This book examines the evolution of European-American relations with the Middle East since 1945.
Placing the current transatlantic debates on the Middle East into a broader context, this work analyses how, why, and to what extent European and US roles, interests, threat perceptions, and policy attitudes in the region have changed, relating to both the region as a whole and the two main issues analysed: Gulf Security and the Arab-Israeli Conflict. The contributors then go on to discuss the implications of these developments for Western policymaking.
The volume makes four key contributions. First, it examines the subject matter from a truly transatlantic perspective, with all chapters adopting a bi- or multilateral approach, taking into account the views from both the US and individual European countries or the EC/EU collectively. Second, the book takes a long-term view, covering a series of crises and developments over the past six decades. Third, it has a systematic structure, with the predominantly chronological order of the chapters being geared towards depicting trends and evolutions with regard to the key themes of the book. Finally, the book builds bridges between historians and political scientists/analysts, as well as between experts of transatlantic relations and Middle East scholars.
This book will be of great interest to students of transatlantic relations, the Middle East, US foreign policy, European politics, international history and IR in general.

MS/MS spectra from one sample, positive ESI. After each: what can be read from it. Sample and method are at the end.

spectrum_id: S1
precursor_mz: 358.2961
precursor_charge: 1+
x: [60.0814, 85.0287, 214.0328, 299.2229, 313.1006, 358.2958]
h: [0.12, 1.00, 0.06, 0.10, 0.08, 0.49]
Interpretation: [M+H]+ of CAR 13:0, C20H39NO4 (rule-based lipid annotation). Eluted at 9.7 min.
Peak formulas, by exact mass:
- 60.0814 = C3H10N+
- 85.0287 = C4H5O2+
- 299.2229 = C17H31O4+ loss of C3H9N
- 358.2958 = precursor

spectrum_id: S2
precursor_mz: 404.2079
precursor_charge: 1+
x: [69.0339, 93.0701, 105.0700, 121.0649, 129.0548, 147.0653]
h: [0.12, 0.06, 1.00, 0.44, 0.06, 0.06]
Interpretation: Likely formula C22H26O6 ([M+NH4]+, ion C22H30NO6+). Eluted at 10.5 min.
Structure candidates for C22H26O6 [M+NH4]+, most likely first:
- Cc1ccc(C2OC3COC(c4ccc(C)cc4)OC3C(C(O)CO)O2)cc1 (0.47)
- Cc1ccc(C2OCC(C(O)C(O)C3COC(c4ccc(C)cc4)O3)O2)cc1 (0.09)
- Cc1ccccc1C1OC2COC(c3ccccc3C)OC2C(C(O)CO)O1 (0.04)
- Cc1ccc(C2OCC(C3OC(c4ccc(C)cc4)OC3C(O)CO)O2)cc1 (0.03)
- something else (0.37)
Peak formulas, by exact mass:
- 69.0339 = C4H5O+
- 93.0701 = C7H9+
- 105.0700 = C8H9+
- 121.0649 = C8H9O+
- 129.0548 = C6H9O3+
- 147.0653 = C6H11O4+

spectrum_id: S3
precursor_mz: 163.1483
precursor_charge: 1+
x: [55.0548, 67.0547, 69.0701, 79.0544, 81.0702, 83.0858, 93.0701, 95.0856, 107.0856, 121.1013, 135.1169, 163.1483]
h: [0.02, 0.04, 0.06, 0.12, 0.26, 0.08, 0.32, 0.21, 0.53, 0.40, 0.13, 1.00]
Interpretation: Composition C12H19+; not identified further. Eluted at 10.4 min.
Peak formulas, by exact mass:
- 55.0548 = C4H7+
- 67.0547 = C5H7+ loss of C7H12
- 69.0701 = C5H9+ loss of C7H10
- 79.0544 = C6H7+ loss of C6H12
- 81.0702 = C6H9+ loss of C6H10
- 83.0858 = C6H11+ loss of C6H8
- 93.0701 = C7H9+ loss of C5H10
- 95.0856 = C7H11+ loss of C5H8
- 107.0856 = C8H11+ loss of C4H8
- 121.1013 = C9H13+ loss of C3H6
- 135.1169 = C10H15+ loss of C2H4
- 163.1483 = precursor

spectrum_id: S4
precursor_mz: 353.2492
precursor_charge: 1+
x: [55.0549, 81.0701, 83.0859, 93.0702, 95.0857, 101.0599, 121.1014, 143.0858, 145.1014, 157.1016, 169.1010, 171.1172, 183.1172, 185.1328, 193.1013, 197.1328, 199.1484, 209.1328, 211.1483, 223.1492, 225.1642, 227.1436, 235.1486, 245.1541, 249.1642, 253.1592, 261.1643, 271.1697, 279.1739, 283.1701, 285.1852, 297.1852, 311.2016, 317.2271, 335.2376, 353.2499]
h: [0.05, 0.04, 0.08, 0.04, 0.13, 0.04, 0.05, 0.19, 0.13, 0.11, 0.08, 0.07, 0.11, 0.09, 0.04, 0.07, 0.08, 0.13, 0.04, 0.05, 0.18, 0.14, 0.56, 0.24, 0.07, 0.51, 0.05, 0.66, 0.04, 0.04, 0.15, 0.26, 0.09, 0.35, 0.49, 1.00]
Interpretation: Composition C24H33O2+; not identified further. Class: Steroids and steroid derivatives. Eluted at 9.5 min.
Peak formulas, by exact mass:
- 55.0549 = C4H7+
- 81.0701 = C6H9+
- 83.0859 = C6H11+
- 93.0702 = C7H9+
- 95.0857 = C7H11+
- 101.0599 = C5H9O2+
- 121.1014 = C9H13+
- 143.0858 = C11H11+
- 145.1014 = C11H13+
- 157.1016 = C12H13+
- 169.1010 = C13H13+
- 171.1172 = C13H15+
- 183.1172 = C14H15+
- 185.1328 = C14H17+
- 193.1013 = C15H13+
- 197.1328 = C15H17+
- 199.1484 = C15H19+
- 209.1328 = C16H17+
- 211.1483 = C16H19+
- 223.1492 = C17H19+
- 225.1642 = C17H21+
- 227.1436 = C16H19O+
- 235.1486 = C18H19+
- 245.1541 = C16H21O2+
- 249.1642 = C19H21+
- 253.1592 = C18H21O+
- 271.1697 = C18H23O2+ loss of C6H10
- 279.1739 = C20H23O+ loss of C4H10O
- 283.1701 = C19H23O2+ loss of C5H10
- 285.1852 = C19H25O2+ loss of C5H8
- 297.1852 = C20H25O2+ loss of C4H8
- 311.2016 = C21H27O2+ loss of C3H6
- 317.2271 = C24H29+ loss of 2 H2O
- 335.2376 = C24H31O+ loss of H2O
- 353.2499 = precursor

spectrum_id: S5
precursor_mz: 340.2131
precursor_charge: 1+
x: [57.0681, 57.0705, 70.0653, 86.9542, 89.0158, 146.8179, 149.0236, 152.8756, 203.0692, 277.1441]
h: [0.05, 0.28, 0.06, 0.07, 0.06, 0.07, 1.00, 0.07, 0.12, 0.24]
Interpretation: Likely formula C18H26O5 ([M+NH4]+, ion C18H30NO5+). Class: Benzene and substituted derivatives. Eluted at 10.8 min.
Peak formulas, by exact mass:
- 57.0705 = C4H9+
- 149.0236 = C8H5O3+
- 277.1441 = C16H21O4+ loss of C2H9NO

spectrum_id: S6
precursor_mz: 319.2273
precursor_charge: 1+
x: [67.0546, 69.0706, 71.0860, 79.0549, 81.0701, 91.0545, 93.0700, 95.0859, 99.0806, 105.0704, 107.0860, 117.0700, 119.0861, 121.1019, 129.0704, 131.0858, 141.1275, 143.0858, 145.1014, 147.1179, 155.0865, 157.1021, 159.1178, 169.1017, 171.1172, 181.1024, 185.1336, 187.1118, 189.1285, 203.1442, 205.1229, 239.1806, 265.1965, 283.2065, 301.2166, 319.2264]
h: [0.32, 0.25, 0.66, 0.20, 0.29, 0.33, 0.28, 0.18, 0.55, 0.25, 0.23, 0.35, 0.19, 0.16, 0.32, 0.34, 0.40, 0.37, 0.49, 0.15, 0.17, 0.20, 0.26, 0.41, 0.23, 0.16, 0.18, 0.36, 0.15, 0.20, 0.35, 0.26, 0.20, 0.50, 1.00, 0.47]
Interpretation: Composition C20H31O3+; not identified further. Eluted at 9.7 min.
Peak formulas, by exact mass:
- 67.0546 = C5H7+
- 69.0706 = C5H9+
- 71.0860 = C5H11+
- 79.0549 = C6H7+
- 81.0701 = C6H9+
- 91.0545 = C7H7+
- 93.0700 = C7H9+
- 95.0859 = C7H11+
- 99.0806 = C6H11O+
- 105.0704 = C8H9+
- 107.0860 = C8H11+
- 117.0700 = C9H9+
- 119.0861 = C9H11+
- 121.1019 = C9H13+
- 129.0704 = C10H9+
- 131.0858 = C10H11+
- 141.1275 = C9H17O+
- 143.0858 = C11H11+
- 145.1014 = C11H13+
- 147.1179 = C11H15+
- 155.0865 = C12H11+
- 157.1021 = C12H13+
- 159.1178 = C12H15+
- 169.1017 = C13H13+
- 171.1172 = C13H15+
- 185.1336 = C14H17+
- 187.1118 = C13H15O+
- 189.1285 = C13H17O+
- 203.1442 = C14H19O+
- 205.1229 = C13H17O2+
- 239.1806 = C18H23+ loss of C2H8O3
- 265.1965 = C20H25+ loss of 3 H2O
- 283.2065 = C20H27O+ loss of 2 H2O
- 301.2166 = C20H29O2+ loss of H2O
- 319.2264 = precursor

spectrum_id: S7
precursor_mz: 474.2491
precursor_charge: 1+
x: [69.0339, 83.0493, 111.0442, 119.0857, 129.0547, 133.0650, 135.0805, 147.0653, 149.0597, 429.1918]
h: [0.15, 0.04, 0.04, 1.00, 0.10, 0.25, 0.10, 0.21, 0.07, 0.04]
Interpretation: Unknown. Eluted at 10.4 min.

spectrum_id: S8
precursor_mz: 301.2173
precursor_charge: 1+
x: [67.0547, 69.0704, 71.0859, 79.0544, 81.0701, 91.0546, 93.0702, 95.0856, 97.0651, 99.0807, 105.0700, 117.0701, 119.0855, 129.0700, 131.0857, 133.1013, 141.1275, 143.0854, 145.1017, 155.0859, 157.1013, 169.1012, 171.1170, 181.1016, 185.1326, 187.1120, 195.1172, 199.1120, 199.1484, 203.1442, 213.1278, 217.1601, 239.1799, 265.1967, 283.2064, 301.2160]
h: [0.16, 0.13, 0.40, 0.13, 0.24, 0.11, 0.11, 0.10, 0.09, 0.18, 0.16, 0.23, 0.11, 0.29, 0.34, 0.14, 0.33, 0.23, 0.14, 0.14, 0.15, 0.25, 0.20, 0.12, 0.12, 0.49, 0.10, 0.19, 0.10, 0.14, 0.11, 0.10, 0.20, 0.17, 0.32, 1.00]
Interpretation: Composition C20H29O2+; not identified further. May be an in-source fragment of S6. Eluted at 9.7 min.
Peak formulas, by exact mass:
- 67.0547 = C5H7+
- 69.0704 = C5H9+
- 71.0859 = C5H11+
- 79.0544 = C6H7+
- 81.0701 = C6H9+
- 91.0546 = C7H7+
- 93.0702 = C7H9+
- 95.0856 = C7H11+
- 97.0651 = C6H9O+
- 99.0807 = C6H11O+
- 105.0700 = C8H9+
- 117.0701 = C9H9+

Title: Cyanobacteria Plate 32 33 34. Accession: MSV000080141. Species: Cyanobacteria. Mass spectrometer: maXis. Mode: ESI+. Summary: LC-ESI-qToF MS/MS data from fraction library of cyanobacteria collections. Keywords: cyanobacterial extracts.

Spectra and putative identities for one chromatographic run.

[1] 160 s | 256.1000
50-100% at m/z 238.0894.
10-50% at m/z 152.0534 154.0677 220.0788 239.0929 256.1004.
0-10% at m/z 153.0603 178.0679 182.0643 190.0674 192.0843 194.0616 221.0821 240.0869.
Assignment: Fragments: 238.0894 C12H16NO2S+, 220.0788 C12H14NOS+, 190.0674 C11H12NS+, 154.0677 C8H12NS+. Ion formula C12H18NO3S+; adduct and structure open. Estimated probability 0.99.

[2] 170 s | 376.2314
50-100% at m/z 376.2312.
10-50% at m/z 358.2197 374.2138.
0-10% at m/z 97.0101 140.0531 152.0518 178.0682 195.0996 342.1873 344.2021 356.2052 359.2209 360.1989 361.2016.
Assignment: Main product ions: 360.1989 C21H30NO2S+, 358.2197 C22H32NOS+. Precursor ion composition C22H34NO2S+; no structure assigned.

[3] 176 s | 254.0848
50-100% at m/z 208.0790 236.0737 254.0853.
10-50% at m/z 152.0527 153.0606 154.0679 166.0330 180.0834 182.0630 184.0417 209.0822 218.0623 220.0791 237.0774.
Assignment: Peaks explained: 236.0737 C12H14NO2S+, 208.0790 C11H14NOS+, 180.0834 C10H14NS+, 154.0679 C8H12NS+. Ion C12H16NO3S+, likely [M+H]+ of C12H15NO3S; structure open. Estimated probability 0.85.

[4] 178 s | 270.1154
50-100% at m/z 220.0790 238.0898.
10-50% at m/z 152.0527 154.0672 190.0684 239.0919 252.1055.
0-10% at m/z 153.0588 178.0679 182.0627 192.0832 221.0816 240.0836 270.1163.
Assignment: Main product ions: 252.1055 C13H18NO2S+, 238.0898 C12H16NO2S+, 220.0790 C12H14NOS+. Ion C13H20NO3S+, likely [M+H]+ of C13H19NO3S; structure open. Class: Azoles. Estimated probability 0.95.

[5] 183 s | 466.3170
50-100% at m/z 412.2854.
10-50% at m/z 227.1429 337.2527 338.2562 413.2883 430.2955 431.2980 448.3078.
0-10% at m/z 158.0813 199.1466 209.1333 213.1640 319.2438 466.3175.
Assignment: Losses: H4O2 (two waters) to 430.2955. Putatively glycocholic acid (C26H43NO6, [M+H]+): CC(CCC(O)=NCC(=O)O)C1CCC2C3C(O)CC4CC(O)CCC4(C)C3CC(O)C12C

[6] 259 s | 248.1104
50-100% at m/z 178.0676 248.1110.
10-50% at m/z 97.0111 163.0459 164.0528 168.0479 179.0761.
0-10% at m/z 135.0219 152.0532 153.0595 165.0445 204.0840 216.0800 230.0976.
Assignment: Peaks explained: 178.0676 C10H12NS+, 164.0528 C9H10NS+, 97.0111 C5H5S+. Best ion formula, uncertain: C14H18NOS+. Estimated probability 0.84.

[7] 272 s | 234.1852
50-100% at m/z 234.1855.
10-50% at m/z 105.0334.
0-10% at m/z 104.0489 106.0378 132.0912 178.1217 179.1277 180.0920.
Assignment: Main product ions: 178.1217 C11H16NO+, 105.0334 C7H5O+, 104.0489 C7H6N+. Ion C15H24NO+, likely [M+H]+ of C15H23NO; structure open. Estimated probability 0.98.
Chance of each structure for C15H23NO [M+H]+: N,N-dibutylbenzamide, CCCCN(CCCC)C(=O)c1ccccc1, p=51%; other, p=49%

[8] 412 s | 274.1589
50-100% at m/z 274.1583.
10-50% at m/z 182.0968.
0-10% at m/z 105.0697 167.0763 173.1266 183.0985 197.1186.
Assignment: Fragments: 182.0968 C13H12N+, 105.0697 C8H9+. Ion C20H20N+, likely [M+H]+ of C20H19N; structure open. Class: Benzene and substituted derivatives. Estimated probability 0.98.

Daniel Möckli is a Senior Researcher at the Center for Security Studies (CSS), ETH Zurich. He is also the editor of CSS Analyses in Security Policy.
Victor Mauer is Deputy Director and Head of Research of the Center for Security Studies (CSS), ETH Zurich, and Lecturer in the Department of Social Sciences and Humanities at ETH Zurich.
Introduction Daniel Möckli and Victor Mauer Part 1: Changing Roles and Interests: From Suez to Iraq 1. Suez 1956: European Colonial Interests and US Cold War Prerogatives Tore T. Petersen 2. Iraq 2003: Regime Change and Its European Discontents Victor Mauer Part 2: The Arab-Israeli Conflict and the West 3. Anglo-American Relations and the Palestine Question, 1945-56 John Sakkas 4. At Odds in the Middle East: Paris, Washington, and the Six-Day War, 1967 Garret Martin 5. The EC-Nine and Transatlantic Conflict During the October War and the Oil Crisis, 1973/74 Daniel Möckli 6. The Euro-Arab Dialogue, the Venice Declaration, and Beyond: The Limits of a Distinct EC Policy, 1974-89 David Allen and Andrin Hauri 7. From Madrid to Camp David: Europe, the US, and the Middle East Peace Process in the 1990s Patrick Müller and Claire Spencer 8. The Middle East Quartet: A New Role for Europe? Constanza Musu Part 3: Gulf Security and Transatlantic Relations 9. Dealing with Iran: The US, Britain, and Regime Change 1951-3 Malcolm Byrne 10. Securing Gulf Oil: Britain, NATO, and the Question of Military Intervention East of Suez, 1949-68 Stephen Blackwell 11. Subcontracting Security: The US, Britain, and Gulf Security Before the Carter Doctrine Roland Popp 12. Great Game Redux: The US, Europe, and Gulf Security in the Late Cold War Peter John Brobst 13. Europe, the US, and the Gulf After the Cold War Gerd Nonneman 14. Iran and the Bomb: Washington, the EU, and Iranian Nuclear Ambitions Harsh V. Pant. Conclusion: Major Trends in European-American Relations and the Middle East since 1945 Daniel Möckli and Victor Mauer
The CSS Studies in Security and International Relations examines historical and contemporary aspects of security and conflict. The series provides a forum for new research based upon an expanded conception of security and will include monographs by the Center's research staff and associated academic partners.